Prominent prom culture in the U.S.

 

As I encountered cultural differences attending an American high school, out of all things, the most shocking one was probably the party culture. Particularly, the most prominent annual event prom behind all its glamour and cuteness, there’s definitely some negativity that’s associated with it.

A documentary series Real American Beauty produced by the i-D magazine, a British magazine dedicated to fashion, art, music, and youth culture, presented an episode on the prom preparation in Long Island, NY. And it was fascinating to see how hyper-competitive mothers were so focused on creating a perfect image of their daughters. By mimicking the wedding culture, there’s too much pressure to present a perfect hair, a perfect dress, and even a perfect smile. 

When did prom become a vicarious thing? Prom is supposed to be a memorable night for the girls and their friends in the documentary. It’s truly angry to see how the parental pressure, on what these girls are suppose to look like, outweighs the central goal of prom which is rooted in having a lot of fun.

When I sat down with the editors of Spectrum, we exchanged our opinions on the documentary as well as some personal struggles/difficulties  we’ve faced regarding school dances. Bennett Hawley the sports editor commented that the prom experience is becoming “impersonal.” Hawley’s older sibling who attended a public school went to prom with a group of 60 people, and some people weren’t even necessarily friends with certain people, so that kind of low level of intimacy cannot feel so genuine at times.

Besides the parental pressure, C.C. Lucas the news editor and Penelope Winton the opinions editor discussed how they’ve been pressured by their friends in school dances. Winton commented that there exists a controlled system in school dances, and Lucas added that there’s threads controlling one’s night. For instance, X wanted her night to look like this, and she would feel uncomfortable if Y would join her prom group. Z dated W last year, and W is dating K now, and Z’s reluctant to be a part of K’s dinner group or something like that.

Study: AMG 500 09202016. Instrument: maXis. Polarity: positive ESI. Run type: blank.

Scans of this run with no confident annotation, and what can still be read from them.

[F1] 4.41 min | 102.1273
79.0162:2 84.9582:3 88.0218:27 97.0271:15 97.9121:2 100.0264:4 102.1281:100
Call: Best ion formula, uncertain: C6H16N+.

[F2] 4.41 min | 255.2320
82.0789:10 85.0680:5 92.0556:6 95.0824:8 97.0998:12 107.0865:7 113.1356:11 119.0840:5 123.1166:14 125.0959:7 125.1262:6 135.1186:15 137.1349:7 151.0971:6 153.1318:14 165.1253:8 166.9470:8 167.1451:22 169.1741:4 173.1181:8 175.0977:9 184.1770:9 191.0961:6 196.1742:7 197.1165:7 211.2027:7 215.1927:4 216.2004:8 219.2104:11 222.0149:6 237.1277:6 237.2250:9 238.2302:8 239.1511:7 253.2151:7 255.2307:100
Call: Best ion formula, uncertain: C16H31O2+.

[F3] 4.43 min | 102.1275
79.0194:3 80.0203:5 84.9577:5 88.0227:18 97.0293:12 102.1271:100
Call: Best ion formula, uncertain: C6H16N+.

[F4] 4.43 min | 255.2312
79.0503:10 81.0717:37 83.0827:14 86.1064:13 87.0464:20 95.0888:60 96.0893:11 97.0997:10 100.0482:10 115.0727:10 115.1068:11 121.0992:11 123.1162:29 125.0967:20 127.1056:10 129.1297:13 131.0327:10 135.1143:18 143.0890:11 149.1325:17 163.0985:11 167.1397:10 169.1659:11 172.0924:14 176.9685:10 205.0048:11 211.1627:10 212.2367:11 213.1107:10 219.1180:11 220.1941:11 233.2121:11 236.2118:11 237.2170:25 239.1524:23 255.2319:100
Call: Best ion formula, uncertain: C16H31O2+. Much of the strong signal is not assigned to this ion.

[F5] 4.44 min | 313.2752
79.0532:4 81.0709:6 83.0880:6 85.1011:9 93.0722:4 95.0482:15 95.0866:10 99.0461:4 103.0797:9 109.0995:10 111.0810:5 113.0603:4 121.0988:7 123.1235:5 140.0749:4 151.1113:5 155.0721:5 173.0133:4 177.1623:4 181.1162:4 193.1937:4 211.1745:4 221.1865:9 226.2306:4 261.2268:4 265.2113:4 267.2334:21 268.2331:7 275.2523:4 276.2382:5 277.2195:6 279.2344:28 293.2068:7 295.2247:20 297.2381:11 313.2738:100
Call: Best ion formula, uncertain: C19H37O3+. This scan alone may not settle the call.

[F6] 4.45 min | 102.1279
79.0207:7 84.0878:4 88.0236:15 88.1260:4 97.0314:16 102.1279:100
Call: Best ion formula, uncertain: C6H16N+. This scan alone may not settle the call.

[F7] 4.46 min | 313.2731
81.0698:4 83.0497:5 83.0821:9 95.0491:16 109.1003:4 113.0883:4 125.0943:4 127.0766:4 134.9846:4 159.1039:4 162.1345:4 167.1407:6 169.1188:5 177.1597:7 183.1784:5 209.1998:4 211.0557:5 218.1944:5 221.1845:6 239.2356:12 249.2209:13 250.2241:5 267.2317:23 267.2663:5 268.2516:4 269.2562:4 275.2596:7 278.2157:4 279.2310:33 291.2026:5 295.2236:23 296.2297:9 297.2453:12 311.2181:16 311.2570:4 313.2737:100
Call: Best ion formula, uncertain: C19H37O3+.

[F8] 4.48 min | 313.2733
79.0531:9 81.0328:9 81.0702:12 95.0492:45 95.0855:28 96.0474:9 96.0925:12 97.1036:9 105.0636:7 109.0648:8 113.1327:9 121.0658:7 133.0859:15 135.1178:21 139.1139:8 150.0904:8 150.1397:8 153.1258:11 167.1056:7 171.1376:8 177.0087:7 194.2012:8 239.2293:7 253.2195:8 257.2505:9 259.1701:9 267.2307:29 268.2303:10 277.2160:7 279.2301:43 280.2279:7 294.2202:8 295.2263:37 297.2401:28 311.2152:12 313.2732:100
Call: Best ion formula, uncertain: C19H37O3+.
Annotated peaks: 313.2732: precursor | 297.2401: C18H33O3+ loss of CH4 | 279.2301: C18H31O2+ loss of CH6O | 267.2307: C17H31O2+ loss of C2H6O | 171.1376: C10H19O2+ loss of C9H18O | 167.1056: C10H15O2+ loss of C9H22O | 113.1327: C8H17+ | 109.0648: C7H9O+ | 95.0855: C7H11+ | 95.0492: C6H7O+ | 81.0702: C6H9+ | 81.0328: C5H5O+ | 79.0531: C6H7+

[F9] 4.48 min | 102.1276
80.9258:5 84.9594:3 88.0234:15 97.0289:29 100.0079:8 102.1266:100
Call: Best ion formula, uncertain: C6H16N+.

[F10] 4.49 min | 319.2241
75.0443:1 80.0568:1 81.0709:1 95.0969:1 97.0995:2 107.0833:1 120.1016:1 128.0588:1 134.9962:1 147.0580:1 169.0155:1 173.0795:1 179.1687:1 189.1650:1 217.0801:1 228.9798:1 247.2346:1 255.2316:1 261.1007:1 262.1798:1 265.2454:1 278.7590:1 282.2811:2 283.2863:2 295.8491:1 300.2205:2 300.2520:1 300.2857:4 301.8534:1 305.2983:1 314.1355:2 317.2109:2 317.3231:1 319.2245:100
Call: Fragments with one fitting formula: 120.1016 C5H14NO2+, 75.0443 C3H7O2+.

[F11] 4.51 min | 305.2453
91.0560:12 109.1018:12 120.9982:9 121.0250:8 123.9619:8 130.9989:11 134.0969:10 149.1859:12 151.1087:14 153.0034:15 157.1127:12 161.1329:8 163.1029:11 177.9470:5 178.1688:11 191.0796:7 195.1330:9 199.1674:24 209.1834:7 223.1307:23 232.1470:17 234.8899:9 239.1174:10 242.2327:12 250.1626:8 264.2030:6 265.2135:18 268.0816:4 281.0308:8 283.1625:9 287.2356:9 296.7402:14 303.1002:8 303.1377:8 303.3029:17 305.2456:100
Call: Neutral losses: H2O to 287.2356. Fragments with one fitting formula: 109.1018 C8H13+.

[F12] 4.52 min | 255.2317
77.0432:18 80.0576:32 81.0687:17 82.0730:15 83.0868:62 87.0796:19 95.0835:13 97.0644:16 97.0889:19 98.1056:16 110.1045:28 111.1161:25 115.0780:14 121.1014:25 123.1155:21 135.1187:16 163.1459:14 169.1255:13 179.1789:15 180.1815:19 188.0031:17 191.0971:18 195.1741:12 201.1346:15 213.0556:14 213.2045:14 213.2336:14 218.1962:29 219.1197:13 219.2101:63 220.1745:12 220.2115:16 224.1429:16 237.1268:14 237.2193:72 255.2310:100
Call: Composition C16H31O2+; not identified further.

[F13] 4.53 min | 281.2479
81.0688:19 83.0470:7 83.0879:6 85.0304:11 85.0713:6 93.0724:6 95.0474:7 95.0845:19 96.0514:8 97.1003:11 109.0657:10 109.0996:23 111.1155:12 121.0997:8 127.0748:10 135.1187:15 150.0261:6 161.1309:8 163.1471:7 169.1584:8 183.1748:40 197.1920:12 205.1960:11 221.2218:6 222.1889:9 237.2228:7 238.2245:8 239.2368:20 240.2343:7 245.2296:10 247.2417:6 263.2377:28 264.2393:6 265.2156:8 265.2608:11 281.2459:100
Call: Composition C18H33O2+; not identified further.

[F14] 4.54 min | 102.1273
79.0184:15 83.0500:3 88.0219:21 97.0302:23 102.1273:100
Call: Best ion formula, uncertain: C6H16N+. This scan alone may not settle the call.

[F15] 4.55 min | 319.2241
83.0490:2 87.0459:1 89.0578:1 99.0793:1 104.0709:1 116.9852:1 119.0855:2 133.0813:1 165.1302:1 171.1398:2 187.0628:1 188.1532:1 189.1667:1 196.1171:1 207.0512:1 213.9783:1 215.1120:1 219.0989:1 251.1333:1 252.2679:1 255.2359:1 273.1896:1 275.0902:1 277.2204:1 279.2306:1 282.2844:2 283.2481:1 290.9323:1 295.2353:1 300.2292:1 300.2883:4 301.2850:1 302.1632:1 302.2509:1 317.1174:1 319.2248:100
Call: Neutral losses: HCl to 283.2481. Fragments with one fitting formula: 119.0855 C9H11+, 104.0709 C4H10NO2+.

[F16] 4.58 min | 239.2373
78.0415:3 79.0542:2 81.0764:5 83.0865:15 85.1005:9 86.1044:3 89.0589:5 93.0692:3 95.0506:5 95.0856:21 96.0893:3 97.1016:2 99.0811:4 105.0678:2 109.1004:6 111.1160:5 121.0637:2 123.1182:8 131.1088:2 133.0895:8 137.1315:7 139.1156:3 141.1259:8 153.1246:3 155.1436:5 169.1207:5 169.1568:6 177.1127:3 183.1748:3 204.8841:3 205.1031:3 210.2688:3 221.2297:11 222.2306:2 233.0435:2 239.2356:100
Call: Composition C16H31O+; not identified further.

As social media really hit among teenagers and young adults, there’s also some pressure to conduct a self-promotion to prove how great we are. And it’s kind of sad that many teenagers including myself are obsessed with documenting and manufacturing the highlights at events such as prom, whereas we should just really engage in the actual party scene.

But I’m not saying that prom is bad. Like many teenage girls, I love to dress up even though dressing up feels very constructive, because to me, it’s important to have an opportunity such as fashion to magnify who I am. It’s so satisfying to see a higher volume or version of myself, and I think prom is definitely an opportunity to feel magnified.

The idea of prom can feel silly, but I’ve noticed my friend and I were really into that stuff and that’s okay, says Lucas. The corniness implied in prom often makes people to discredit the social event too. But ultimately, I think it’s important to retain the fun aspects of prom without feeling pressure to conform to an ideal image so much.

 

 

 

 

 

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